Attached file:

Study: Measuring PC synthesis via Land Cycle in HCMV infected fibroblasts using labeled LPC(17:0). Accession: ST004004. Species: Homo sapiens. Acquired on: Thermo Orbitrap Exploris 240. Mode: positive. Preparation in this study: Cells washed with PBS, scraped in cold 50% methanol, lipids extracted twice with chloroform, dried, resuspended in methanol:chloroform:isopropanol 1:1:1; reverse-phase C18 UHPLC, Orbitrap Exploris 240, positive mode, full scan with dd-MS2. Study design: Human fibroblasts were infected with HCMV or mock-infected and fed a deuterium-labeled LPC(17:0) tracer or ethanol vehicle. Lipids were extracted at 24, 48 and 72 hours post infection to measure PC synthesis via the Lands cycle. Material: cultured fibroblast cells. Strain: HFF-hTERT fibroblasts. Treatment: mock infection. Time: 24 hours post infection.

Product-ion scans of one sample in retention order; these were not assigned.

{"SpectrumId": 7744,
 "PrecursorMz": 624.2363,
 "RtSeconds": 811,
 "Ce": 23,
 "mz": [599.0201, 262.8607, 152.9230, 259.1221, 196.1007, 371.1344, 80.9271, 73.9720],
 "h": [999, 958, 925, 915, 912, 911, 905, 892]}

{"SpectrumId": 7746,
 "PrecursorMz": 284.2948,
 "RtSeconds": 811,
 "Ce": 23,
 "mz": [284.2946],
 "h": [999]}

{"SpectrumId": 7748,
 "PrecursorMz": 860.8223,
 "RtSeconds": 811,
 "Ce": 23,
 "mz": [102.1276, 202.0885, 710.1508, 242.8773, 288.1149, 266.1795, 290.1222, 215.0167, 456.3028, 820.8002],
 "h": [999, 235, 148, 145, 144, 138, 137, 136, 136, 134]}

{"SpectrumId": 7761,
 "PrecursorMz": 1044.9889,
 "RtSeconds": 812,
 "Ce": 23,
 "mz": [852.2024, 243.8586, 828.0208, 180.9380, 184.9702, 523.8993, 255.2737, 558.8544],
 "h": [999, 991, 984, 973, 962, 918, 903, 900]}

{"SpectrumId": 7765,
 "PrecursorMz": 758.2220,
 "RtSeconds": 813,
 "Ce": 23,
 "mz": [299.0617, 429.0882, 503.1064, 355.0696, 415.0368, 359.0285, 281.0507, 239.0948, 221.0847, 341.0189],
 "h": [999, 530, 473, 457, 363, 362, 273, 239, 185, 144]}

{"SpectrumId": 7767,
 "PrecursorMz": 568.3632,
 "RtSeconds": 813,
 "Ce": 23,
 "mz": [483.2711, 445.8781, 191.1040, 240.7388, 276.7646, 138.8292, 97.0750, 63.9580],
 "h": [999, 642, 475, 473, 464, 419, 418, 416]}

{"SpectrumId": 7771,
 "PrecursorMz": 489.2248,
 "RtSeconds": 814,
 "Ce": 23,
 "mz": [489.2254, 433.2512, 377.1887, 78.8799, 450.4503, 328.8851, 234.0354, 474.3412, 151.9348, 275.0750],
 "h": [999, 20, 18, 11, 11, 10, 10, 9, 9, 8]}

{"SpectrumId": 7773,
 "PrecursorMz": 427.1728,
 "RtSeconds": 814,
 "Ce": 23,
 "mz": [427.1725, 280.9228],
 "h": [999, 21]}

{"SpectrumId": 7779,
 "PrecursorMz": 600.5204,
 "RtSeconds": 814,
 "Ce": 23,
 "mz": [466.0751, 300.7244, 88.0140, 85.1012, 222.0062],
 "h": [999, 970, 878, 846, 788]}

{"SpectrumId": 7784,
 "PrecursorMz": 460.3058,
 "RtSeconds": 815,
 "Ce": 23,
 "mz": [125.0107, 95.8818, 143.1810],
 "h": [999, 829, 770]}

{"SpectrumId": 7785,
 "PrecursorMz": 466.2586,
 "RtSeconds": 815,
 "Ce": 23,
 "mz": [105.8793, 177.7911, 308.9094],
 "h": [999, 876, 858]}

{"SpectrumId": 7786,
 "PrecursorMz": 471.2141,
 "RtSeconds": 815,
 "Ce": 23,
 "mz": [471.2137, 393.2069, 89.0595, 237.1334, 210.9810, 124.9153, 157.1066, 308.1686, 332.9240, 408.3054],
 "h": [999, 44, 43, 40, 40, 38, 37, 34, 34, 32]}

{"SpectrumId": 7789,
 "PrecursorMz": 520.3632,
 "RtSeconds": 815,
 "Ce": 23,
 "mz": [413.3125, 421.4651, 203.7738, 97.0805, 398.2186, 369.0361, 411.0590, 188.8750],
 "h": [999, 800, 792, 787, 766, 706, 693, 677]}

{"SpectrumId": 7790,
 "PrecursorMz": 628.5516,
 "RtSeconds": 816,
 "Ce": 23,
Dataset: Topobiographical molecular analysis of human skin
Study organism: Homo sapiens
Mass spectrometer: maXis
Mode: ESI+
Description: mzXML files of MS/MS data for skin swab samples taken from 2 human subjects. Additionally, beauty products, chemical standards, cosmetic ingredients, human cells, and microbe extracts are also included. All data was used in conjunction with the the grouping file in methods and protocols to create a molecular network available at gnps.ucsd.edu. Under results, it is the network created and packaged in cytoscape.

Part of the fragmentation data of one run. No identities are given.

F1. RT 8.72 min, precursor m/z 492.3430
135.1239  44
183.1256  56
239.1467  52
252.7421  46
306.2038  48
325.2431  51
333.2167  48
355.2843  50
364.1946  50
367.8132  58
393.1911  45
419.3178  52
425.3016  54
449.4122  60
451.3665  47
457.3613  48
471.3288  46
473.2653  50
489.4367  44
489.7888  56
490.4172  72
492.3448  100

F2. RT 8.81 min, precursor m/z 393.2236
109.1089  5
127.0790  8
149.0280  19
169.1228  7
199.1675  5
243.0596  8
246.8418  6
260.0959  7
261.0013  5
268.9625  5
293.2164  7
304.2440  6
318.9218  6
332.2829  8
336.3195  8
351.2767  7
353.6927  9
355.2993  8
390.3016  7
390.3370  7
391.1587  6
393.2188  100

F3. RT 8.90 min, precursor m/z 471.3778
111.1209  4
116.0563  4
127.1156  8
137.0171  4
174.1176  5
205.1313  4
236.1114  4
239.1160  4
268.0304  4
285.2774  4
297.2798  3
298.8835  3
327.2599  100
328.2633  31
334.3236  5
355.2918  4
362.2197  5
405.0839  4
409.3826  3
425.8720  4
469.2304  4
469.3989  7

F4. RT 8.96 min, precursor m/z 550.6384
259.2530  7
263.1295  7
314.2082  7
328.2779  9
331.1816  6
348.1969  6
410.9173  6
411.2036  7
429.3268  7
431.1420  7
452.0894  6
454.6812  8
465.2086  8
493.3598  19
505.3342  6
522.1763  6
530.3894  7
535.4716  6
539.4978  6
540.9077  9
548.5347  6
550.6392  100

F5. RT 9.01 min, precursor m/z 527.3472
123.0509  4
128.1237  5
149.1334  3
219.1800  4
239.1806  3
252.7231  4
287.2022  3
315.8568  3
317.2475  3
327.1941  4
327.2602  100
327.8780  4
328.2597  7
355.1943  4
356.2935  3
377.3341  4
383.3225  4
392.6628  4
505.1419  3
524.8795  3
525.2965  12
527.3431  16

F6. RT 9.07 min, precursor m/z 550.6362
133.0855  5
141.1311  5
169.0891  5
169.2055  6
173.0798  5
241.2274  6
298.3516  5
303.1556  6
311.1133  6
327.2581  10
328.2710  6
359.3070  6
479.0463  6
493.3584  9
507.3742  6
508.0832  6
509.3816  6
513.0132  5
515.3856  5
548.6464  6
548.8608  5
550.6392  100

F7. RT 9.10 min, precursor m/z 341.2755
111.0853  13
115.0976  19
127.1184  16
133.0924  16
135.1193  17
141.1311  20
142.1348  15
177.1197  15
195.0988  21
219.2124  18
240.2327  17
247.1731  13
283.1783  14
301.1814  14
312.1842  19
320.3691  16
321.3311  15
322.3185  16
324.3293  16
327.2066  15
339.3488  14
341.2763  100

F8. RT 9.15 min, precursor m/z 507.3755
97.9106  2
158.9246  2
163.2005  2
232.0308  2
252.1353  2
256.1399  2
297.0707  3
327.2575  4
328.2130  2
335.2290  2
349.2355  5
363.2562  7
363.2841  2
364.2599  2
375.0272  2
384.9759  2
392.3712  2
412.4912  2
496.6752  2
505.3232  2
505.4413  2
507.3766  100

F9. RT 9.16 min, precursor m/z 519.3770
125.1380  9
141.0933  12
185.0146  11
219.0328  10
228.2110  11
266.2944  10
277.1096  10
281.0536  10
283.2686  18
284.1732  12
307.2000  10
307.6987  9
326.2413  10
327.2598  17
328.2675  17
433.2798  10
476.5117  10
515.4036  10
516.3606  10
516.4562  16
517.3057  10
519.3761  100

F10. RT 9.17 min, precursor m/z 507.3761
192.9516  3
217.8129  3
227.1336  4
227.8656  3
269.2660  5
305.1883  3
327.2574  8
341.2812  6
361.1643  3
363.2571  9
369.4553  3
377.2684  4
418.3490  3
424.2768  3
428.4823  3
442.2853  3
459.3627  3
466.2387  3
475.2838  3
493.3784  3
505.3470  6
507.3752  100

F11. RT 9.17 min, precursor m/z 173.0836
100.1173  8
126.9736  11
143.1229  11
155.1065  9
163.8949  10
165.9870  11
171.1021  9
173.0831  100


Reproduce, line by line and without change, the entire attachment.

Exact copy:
Study: Measuring PC synthesis via Land Cycle in HCMV infected fibroblasts using labeled LPC(17:0). Accession: ST004004. Species: Homo sapiens. Acquired on: Thermo Orbitrap Exploris 240. Mode: positive. Preparation in this study: Cells washed with PBS, scraped in cold 50% methanol, lipids extracted twice with chloroform, dried, resuspended in methanol:chloroform:isopropanol 1:1:1; reverse-phase C18 UHPLC, Orbitrap Exploris 240, positive mode, full scan with dd-MS2. Study design: Human fibroblasts were infected with HCMV or mock-infected and fed a deuterium-labeled LPC(17:0) tracer or ethanol vehicle. Lipids were extracted at 24, 48 and 72 hours post infection to measure PC synthesis via the Lands cycle. Material: cultured fibroblast cells. Strain: HFF-hTERT fibroblasts. Treatment: mock infection. Time: 24 hours post infection.

Product-ion scans of one sample in retention order; these were not assigned.

{"SpectrumId": 7744,
 "PrecursorMz": 624.2363,
 "RtSeconds": 811,
 "Ce": 23,
 "mz": [599.0201, 262.8607, 152.9230, 259.1221, 196.1007, 371.1344, 80.9271, 73.9720],
 "h": [999, 958, 925, 915, 912, 911, 905, 892]}

{"SpectrumId": 7746,
 "PrecursorMz": 284.2948,
 "RtSeconds": 811,
 "Ce": 23,
 "mz": [284.2946],
 "h": [999]}

{"SpectrumId": 7748,
 "PrecursorMz": 860.8223,
 "RtSeconds": 811,
 "Ce": 23,
 "mz": [102.1276, 202.0885, 710.1508, 242.8773, 288.1149, 266.1795, 290.1222, 215.0167, 456.3028, 820.8002],
 "h": [999, 235, 148, 145, 144, 138, 137, 136, 136, 134]}

{"SpectrumId": 7761,
 "PrecursorMz": 1044.9889,
 "RtSeconds": 812,
 "Ce": 23,
 "mz": [852.2024, 243.8586, 828.0208, 180.9380, 184.9702, 523.8993, 255.2737, 558.8544],
 "h": [999, 991, 984, 973, 962, 918, 903, 900]}

{"SpectrumId": 7765,
 "PrecursorMz": 758.2220,
 "RtSeconds": 813,
 "Ce": 23,
 "mz": [299.0617, 429.0882, 503.1064, 355.0696, 415.0368, 359.0285, 281.0507, 239.0948, 221.0847, 341.0189],
 "h": [999, 530, 473, 457, 363, 362, 273, 239, 185, 144]}

{"SpectrumId": 7767,
 "PrecursorMz": 568.3632,
 "RtSeconds": 813,
 "Ce": 23,
 "mz": [483.2711, 445.8781, 191.1040, 240.7388, 276.7646, 138.8292, 97.0750, 63.9580],
 "h": [999, 642, 475, 473, 464, 419, 418, 416]}

{"SpectrumId": 7771,
 "PrecursorMz": 489.2248,
 "RtSeconds": 814,
 "Ce": 23,
 "mz": [489.2254, 433.2512, 377.1887, 78.8799, 450.4503, 328.8851, 234.0354, 474.3412, 151.9348, 275.0750],
 "h": [999, 20, 18, 11, 11, 10, 10, 9, 9, 8]}

{"SpectrumId": 7773,
 "PrecursorMz": 427.1728,
 "RtSeconds": 814,
 "Ce": 23,
 "mz": [427.1725, 280.9228],
 "h": [999, 21]}

{"SpectrumId": 7779,
 "PrecursorMz": 600.5204,
 "RtSeconds": 814,
 "Ce": 23,
 "mz": [466.0751, 300.7244, 88.0140, 85.1012, 222.0062],
 "h": [999, 970, 878, 846, 788]}

{"SpectrumId": 7784,
 "PrecursorMz": 460.3058,
 "RtSeconds": 815,
 "Ce": 23,
 "mz": [125.0107, 95.8818, 143.1810],
 "h": [999, 829, 770]}

{"SpectrumId": 7785,
 "PrecursorMz": 466.2586,
 "RtSeconds": 815,
 "Ce": 23,
 "mz": [105.8793, 177.7911, 308.9094],
 "h": [999, 876, 858]}

{"SpectrumId": 7786,
 "PrecursorMz": 471.2141,
 "RtSeconds": 815,
 "Ce": 23,
 "mz": [471.2137, 393.2069, 89.0595, 237.1334, 210.9810, 124.9153, 157.1066, 308.1686, 332.9240, 408.3054],
 "h": [999, 44, 43, 40, 40, 38, 37, 34, 34, 32]}

{"SpectrumId": 7789,
 "PrecursorMz": 520.3632,
 "RtSeconds": 815,
 "Ce": 23,
 "mz": [413.3125, 421.4651, 203.7738, 97.0805, 398.2186, 369.0361, 411.0590, 188.8750],
 "h": [999, 800, 792, 787, 766, 706, 693, 677]}

{"SpectrumId": 7790,
 "PrecursorMz": 628.5516,
 "RtSeconds": 816,
 "Ce": 23,
Dataset: Topobiographical molecular analysis of human skin
Study organism: Homo sapiens
Mass spectrometer: maXis
Mode: ESI+
Description: mzXML files of MS/MS data for skin swab samples taken from 2 human subjects. Additionally, beauty products, chemical standards, cosmetic ingredients, human cells, and microbe extracts are also included. All data was used in conjunction with the the grouping file in methods and protocols to create a molecular network available at gnps.ucsd.edu. Under results, it is the network created and packaged in cytoscape.

Part of the fragmentation data of one run. No identities are given.

F1. RT 8.72 min, precursor m/z 492.3430
135.1239  44
183.1256  56
239.1467  52
252.7421  46
306.2038  48
325.2431  51
333.2167  48
355.2843  50
364.1946  50
367.8132  58
393.1911  45
419.3178  52
425.3016  54
449.4122  60
451.3665  47
457.3613  48
471.3288  46
473.2653  50
489.4367  44
489.7888  56
490.4172  72
492.3448  100

F2. RT 8.81 min, precursor m/z 393.2236
109.1089  5
127.0790  8
149.0280  19
169.1228  7
199.1675  5
243.0596  8
246.8418  6
260.0959  7
261.0013  5
268.9625  5
293.2164  7
304.2440  6
318.9218  6
332.2829  8
336.3195  8
351.2767  7
353.6927  9
355.2993  8
390.3016  7
390.3370  7
391.1587  6
393.2188  100

F3. RT 8.90 min, precursor m/z 471.3778
111.1209  4
116.0563  4
127.1156  8
137.0171  4
174.1176  5
205.1313  4
236.1114  4
239.1160  4
268.0304  4
285.2774  4
297.2798  3
298.8835  3
327.2599  100
328.2633  31
334.3236  5
355.2918  4
362.2197  5
405.0839  4
409.3826  3
425.8720  4
469.2304  4
469.3989  7

F4. RT 8.96 min, precursor m/z 550.6384
259.2530  7
263.1295  7
314.2082  7
328.2779  9
331.1816  6
348.1969  6
410.9173  6
411.2036  7
429.3268  7
431.1420  7
452.0894  6
454.6812  8
465.2086  8
493.3598  19
505.3342  6
522.1763  6
530.3894  7
535.4716  6
539.4978  6
540.9077  9
548.5347  6
550.6392  100

F5. RT 9.01 min, precursor m/z 527.3472
123.0509  4
128.1237  5
149.1334  3
219.1800  4
239.1806  3
252.7231  4
287.2022  3
315.8568  3
317.2475  3
327.1941  4
327.2602  100
327.8780  4
328.2597  7
355.1943  4
356.2935  3
377.3341  4
383.3225  4
392.6628  4
505.1419  3
524.8795  3
525.2965  12
527.3431  16

F6. RT 9.07 min, precursor m/z 550.6362
133.0855  5
141.1311  5
169.0891  5
169.2055  6
173.0798  5
241.2274  6
298.3516  5
303.1556  6
311.1133  6
327.2581  10
328.2710  6
359.3070  6
479.0463  6
493.3584  9
507.3742  6
508.0832  6
509.3816  6
513.0132  5
515.3856  5
548.6464  6
548.8608  5
550.6392  100

F7. RT 9.10 min, precursor m/z 341.2755
111.0853  13
115.0976  19
127.1184  16
133.0924  16
135.1193  17
141.1311  20
142.1348  15
177.1197  15
195.0988  21
219.2124  18
240.2327  17
247.1731  13
283.1783  14
301.1814  14
312.1842  19
320.3691  16
321.3311  15
322.3185  16
324.3293  16
327.2066  15
339.3488  14
341.2763  100

F8. RT 9.15 min, precursor m/z 507.3755
97.9106  2
158.9246  2
163.2005  2
232.0308  2
252.1353  2
256.1399  2
297.0707  3
327.2575  4
328.2130  2
335.2290  2
349.2355  5
363.2562  7
363.2841  2
364.2599  2
375.0272  2
384.9759  2
392.3712  2
412.4912  2
496.6752  2
505.3232  2
505.4413  2
507.3766  100

F9. RT 9.16 min, precursor m/z 519.3770
125.1380  9
141.0933  12
185.0146  11
219.0328  10
228.2110  11
266.2944  10
277.1096  10
281.0536  10
283.2686  18
284.1732  12
307.2000  10
307.6987  9
326.2413  10
327.2598  17
328.2675  17
433.2798  10
476.5117  10
515.4036  10
516.3606  10
516.4562  16
517.3057  10
519.3761  100

F10. RT 9.17 min, precursor m/z 507.3761
192.9516  3
217.8129  3
227.1336  4
227.8656  3
269.2660  5
305.1883  3
327.2574  8
341.2812  6
361.1643  3
363.2571  9
369.4553  3
377.2684  4
418.3490  3
424.2768  3
428.4823  3
442.2853  3
459.3627  3
466.2387  3
475.2838  3
493.3784  3
505.3470  6
507.3752  100

F11. RT 9.17 min, precursor m/z 173.0836
100.1173  8
126.9736  11
143.1229  11
155.1065  9
163.8949  10
165.9870  11
171.1021  9
173.0831  100